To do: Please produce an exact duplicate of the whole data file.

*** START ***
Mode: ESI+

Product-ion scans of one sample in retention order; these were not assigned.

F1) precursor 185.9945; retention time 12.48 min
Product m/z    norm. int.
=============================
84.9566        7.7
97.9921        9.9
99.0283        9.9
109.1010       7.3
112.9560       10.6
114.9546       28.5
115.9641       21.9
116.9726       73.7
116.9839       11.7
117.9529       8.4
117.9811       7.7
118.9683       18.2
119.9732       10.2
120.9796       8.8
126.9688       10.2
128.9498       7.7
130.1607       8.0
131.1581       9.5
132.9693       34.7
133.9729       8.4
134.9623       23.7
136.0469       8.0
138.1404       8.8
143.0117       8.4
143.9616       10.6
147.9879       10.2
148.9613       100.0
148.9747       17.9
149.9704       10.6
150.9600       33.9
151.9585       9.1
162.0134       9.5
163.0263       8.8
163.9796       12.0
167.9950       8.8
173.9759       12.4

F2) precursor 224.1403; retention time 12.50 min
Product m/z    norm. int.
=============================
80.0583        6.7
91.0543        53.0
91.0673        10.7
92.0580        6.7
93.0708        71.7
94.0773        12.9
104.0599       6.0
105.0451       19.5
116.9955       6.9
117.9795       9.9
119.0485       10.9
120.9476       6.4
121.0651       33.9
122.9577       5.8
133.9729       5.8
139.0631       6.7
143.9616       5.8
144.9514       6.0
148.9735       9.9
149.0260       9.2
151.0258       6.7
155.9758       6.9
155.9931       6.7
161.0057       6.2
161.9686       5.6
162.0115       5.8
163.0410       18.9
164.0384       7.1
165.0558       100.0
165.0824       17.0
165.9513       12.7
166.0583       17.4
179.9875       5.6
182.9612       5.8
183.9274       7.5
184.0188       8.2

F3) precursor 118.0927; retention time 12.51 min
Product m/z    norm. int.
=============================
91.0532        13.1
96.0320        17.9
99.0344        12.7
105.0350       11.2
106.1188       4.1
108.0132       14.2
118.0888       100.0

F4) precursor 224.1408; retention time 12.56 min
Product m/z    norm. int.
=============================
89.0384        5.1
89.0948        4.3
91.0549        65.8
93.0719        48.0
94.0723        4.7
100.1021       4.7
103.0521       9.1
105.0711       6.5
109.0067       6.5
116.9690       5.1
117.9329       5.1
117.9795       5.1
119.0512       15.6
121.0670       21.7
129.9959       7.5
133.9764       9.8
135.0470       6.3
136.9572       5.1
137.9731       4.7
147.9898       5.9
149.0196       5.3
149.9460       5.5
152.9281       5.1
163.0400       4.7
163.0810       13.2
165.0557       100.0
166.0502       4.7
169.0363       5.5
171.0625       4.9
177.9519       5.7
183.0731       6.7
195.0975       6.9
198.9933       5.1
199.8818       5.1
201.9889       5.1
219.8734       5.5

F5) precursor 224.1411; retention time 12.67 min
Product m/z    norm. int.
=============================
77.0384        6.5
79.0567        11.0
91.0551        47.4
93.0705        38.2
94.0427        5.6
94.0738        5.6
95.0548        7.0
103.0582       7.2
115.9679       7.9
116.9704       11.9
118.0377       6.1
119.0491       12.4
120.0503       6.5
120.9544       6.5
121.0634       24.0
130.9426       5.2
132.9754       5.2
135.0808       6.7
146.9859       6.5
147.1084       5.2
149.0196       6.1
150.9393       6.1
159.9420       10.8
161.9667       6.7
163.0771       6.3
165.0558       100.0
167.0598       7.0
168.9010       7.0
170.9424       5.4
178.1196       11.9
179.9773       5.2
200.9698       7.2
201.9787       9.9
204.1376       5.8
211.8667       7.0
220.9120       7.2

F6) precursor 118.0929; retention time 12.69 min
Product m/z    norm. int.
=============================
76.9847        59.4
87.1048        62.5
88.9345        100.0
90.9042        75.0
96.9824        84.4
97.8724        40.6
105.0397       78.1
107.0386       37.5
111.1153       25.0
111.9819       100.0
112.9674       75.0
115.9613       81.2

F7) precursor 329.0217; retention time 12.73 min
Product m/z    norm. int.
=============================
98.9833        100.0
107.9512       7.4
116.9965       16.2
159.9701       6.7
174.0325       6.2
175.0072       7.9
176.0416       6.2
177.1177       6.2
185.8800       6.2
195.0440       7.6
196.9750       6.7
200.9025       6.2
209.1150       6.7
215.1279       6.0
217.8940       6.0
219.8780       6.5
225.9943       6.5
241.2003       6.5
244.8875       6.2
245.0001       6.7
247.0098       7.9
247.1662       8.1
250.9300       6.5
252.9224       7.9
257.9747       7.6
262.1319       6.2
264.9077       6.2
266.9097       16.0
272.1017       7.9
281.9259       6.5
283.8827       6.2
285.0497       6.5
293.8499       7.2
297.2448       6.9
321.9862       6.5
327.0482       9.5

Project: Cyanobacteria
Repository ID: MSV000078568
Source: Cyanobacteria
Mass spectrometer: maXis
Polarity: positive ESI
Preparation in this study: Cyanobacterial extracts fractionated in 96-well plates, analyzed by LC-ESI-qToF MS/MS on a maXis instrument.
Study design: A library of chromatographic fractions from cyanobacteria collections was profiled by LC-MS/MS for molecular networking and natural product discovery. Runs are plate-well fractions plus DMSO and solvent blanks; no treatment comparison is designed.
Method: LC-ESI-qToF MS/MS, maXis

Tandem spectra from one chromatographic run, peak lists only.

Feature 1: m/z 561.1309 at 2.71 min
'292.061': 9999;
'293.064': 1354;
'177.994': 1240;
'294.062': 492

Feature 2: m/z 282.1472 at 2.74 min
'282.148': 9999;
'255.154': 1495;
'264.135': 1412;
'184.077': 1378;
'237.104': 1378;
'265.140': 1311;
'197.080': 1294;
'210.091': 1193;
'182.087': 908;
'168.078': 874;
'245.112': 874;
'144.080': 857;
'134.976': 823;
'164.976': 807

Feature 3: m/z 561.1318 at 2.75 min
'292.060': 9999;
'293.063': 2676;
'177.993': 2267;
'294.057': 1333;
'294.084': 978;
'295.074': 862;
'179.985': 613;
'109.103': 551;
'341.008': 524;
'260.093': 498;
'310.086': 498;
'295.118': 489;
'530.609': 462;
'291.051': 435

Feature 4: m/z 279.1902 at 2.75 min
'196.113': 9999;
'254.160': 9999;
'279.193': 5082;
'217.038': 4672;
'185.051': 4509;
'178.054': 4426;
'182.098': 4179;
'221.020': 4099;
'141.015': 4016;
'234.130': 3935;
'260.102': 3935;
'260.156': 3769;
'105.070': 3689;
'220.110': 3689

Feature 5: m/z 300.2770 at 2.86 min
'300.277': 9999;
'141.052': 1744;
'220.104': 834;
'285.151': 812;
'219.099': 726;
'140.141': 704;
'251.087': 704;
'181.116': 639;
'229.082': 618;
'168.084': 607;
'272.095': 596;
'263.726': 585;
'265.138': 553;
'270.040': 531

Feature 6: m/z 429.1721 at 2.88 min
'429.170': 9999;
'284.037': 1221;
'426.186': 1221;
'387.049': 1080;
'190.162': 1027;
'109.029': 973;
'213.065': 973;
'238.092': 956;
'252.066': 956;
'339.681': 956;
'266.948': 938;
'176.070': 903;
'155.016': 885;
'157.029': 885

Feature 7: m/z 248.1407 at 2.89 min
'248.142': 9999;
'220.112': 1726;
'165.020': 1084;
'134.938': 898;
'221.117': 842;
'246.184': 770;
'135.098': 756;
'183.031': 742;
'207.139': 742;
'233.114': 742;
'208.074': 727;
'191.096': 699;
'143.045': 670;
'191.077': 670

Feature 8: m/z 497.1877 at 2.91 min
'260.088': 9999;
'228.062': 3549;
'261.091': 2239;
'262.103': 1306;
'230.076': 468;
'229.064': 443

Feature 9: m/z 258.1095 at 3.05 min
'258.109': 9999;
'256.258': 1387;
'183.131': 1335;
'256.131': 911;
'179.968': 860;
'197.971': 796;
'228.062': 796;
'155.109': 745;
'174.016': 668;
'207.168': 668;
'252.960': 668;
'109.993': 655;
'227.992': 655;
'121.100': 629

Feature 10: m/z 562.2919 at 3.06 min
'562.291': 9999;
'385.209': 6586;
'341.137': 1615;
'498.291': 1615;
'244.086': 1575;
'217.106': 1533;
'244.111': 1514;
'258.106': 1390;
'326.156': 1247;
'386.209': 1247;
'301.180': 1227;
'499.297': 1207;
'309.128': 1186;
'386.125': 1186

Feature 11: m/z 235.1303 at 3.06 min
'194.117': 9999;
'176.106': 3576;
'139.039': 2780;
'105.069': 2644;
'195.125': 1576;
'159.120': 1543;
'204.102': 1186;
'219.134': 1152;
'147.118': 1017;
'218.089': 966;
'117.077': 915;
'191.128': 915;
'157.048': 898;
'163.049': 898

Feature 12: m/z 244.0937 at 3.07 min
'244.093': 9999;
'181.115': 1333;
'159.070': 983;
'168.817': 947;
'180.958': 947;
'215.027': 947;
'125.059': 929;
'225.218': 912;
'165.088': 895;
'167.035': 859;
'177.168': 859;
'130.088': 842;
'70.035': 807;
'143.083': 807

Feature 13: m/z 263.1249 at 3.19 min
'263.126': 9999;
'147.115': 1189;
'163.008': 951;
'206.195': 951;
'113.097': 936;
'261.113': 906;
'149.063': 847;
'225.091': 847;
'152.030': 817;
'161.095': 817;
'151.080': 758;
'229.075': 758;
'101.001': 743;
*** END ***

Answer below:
Mode: ESI+

Product-ion scans of one sample in retention order; these were not assigned.

F1) precursor 185.9945; retention time 12.48 min
Product m/z    norm. int.
=============================
84.9566        7.7
97.9921        9.9
99.0283        9.9
109.1010       7.3
112.9560       10.6
114.9546       28.5
115.9641       21.9
116.9726       73.7
116.9839       11.7
117.9529       8.4
117.9811       7.7
118.9683       18.2
119.9732       10.2
120.9796       8.8
126.9688       10.2
128.9498       7.7
130.1607       8.0
131.1581       9.5
132.9693       34.7
133.9729       8.4
134.9623       23.7
136.0469       8.0
138.1404       8.8
143.0117       8.4
143.9616       10.6
147.9879       10.2
148.9613       100.0
148.9747       17.9
149.9704       10.6
150.9600       33.9
151.9585       9.1
162.0134       9.5
163.0263       8.8
163.9796       12.0
167.9950       8.8
173.9759       12.4

F2) precursor 224.1403; retention time 12.50 min
Product m/z    norm. int.
=============================
80.0583        6.7
91.0543        53.0
91.0673        10.7
92.0580        6.7
93.0708        71.7
94.0773        12.9
104.0599       6.0
105.0451       19.5
116.9955       6.9
117.9795       9.9
119.0485       10.9
120.9476       6.4
121.0651       33.9
122.9577       5.8
133.9729       5.8
139.0631       6.7
143.9616       5.8
144.9514       6.0
148.9735       9.9
149.0260       9.2
151.0258       6.7
155.9758       6.9
155.9931       6.7
161.0057       6.2
161.9686       5.6
162.0115       5.8
163.0410       18.9
164.0384       7.1
165.0558       100.0
165.0824       17.0
165.9513       12.7
166.0583       17.4
179.9875       5.6
182.9612       5.8
183.9274       7.5
184.0188       8.2

F3) precursor 118.0927; retention time 12.51 min
Product m/z    norm. int.
=============================
91.0532        13.1
96.0320        17.9
99.0344        12.7
105.0350       11.2
106.1188       4.1
108.0132       14.2
118.0888       100.0

F4) precursor 224.1408; retention time 12.56 min
Product m/z    norm. int.
=============================
89.0384        5.1
89.0948        4.3
91.0549        65.8
93.0719        48.0
94.0723        4.7
100.1021       4.7
103.0521       9.1
105.0711       6.5
109.0067       6.5
116.9690       5.1
117.9329       5.1
117.9795       5.1
119.0512       15.6
121.0670       21.7
129.9959       7.5
133.9764       9.8
135.0470       6.3
136.9572       5.1
137.9731       4.7
147.9898       5.9
149.0196       5.3
149.9460       5.5
152.9281       5.1
163.0400       4.7
163.0810       13.2
165.0557       100.0
166.0502       4.7
169.0363       5.5
171.0625       4.9
177.9519       5.7
183.0731       6.7
195.0975       6.9
198.9933       5.1
199.8818       5.1
201.9889       5.1
219.8734       5.5

F5) precursor 224.1411; retention time 12.67 min
Product m/z    norm. int.
=============================
77.0384        6.5
79.0567        11.0
91.0551        47.4
93.0705        38.2
94.0427        5.6
94.0738        5.6
95.0548        7.0
103.0582       7.2
115.9679       7.9
116.9704       11.9
118.0377       6.1
119.0491       12.4
120.0503       6.5
120.9544       6.5
121.0634       24.0
130.9426       5.2
132.9754       5.2
135.0808       6.7
146.9859       6.5
147.1084       5.2
149.0196       6.1
150.9393       6.1
159.9420       10.8
161.9667       6.7
163.0771       6.3
165.0558       100.0
167.0598       7.0
168.9010       7.0
170.9424       5.4
178.1196       11.9
179.9773       5.2
200.9698       7.2
201.9787       9.9
204.1376       5.8
211.8667       7.0
220.9120       7.2

F6) precursor 118.0929; retention time 12.69 min
Product m/z    norm. int.
=============================
76.9847        59.4
87.1048        62.5
88.9345        100.0
90.9042        75.0
96.9824        84.4
97.8724        40.6
105.0397       78.1
107.0386       37.5
111.1153       25.0
111.9819       100.0
112.9674       75.0
115.9613       81.2

F7) precursor 329.0217; retention time 12.73 min
Product m/z    norm. int.
=============================
98.9833        100.0
107.9512       7.4
116.9965       16.2
159.9701       6.7
174.0325       6.2
175.0072       7.9
176.0416       6.2
177.1177       6.2
185.8800       6.2
195.0440       7.6
196.9750       6.7
200.9025       6.2
209.1150       6.7
215.1279       6.0
217.8940       6.0
219.8780       6.5
225.9943       6.5
241.2003       6.5
244.8875       6.2
245.0001       6.7
247.0098       7.9
247.1662       8.1
250.9300       6.5
252.9224       7.9
257.9747       7.6
262.1319       6.2
264.9077       6.2
266.9097       16.0
272.1017       7.9
281.9259       6.5
283.8827       6.2
285.0497       6.5
293.8499       7.2
297.2448       6.9
321.9862       6.5
327.0482       9.5

Project: Cyanobacteria
Repository ID: MSV000078568
Source: Cyanobacteria
Mass spectrometer: maXis
Polarity: positive ESI
Preparation in this study: Cyanobacterial extracts fractionated in 96-well plates, analyzed by LC-ESI-qToF MS/MS on a maXis instrument.
Study design: A library of chromatographic fractions from cyanobacteria collections was profiled by LC-MS/MS for molecular networking and natural product discovery. Runs are plate-well fractions plus DMSO and solvent blanks; no treatment comparison is designed.
Method: LC-ESI-qToF MS/MS, maXis

Tandem spectra from one chromatographic run, peak lists only.

Feature 1: m/z 561.1309 at 2.71 min
'292.061': 9999;
'293.064': 1354;
'177.994': 1240;
'294.062': 492

Feature 2: m/z 282.1472 at 2.74 min
'282.148': 9999;
'255.154': 1495;
'264.135': 1412;
'184.077': 1378;
'237.104': 1378;
'265.140': 1311;
'197.080': 1294;
'210.091': 1193;
'182.087': 908;
'168.078': 874;
'245.112': 874;
'144.080': 857;
'134.976': 823;
'164.976': 807

Feature 3: m/z 561.1318 at 2.75 min
'292.060': 9999;
'293.063': 2676;
'177.993': 2267;
'294.057': 1333;
'294.084': 978;
'295.074': 862;
'179.985': 613;
'109.103': 551;
'341.008': 524;
'260.093': 498;
'310.086': 498;
'295.118': 489;
'530.609': 462;
'291.051': 435

Feature 4: m/z 279.1902 at 2.75 min
'196.113': 9999;
'254.160': 9999;
'279.193': 5082;
'217.038': 4672;
'185.051': 4509;
'178.054': 4426;
'182.098': 4179;
'221.020': 4099;
'141.015': 4016;
'234.130': 3935;
'260.102': 3935;
'260.156': 3769;
'105.070': 3689;
'220.110': 3689

Feature 5: m/z 300.2770 at 2.86 min
'300.277': 9999;
'141.052': 1744;
'220.104': 834;
'285.151': 812;
'219.099': 726;
'140.141': 704;
'251.087': 704;
'181.116': 639;
'229.082': 618;
'168.084': 607;
'272.095': 596;
'263.726': 585;
'265.138': 553;
'270.040': 531

Feature 6: m/z 429.1721 at 2.88 min
'429.170': 9999;
'284.037': 1221;
'426.186': 1221;
'387.049': 1080;
'190.162': 1027;
'109.029': 973;
'213.065': 973;
'238.092': 956;
'252.066': 956;
'339.681': 956;
'266.948': 938;
'176.070': 903;
'155.016': 885;
'157.029': 885

Feature 7: m/z 248.1407 at 2.89 min
'248.142': 9999;
'220.112': 1726;
'165.020': 1084;
'134.938': 898;
'221.117': 842;
'246.184': 770;
'135.098': 756;
'183.031': 742;
'207.139': 742;
'233.114': 742;
'208.074': 727;
'191.096': 699;
'143.045': 670;
'191.077': 670

Feature 8: m/z 497.1877 at 2.91 min
'260.088': 9999;
'228.062': 3549;
'261.091': 2239;
'262.103': 1306;
'230.076': 468;
'229.064': 443

Feature 9: m/z 258.1095 at 3.05 min
'258.109': 9999;
'256.258': 1387;
'183.131': 1335;
'256.131': 911;
'179.968': 860;
'197.971': 796;
'228.062': 796;
'155.109': 745;
'174.016': 668;
'207.168': 668;
'252.960': 668;
'109.993': 655;
'227.992': 655;
'121.100': 629

Feature 10: m/z 562.2919 at 3.06 min
'562.291': 9999;
'385.209': 6586;
'341.137': 1615;
'498.291': 1615;
'244.086': 1575;
'217.106': 1533;
'244.111': 1514;
'258.106': 1390;
'326.156': 1247;
'386.209': 1247;
'301.180': 1227;
'499.297': 1207;
'309.128': 1186;
'386.125': 1186

Feature 11: m/z 235.1303 at 3.06 min
'194.117': 9999;
'176.106': 3576;
'139.039': 2780;
'105.069': 2644;
'195.125': 1576;
'159.120': 1543;
'204.102': 1186;
'219.134': 1152;
'147.118': 1017;
'218.089': 966;
'117.077': 915;
'191.128': 915;
'157.048': 898;
'163.049': 898

Feature 12: m/z 244.0937 at 3.07 min
'244.093': 9999;
'181.115': 1333;
'159.070': 983;
'168.817': 947;
'180.958': 947;
'215.027': 947;
'125.059': 929;
'225.218': 912;
'165.088': 895;
'167.035': 859;
'177.168': 859;
'130.088': 842;
'70.035': 807;
'143.083': 807

Feature 13: m/z 263.1249 at 3.19 min
'263.126': 9999;
'147.115': 1189;
'163.008': 951;
'206.195': 951;
'113.097': 936;
'261.113': 906;
'149.063': 847;
'225.091': 847;
'152.030': 817;
'161.095': 817;
'151.080': 758;
'229.075': 758;
'101.001': 743;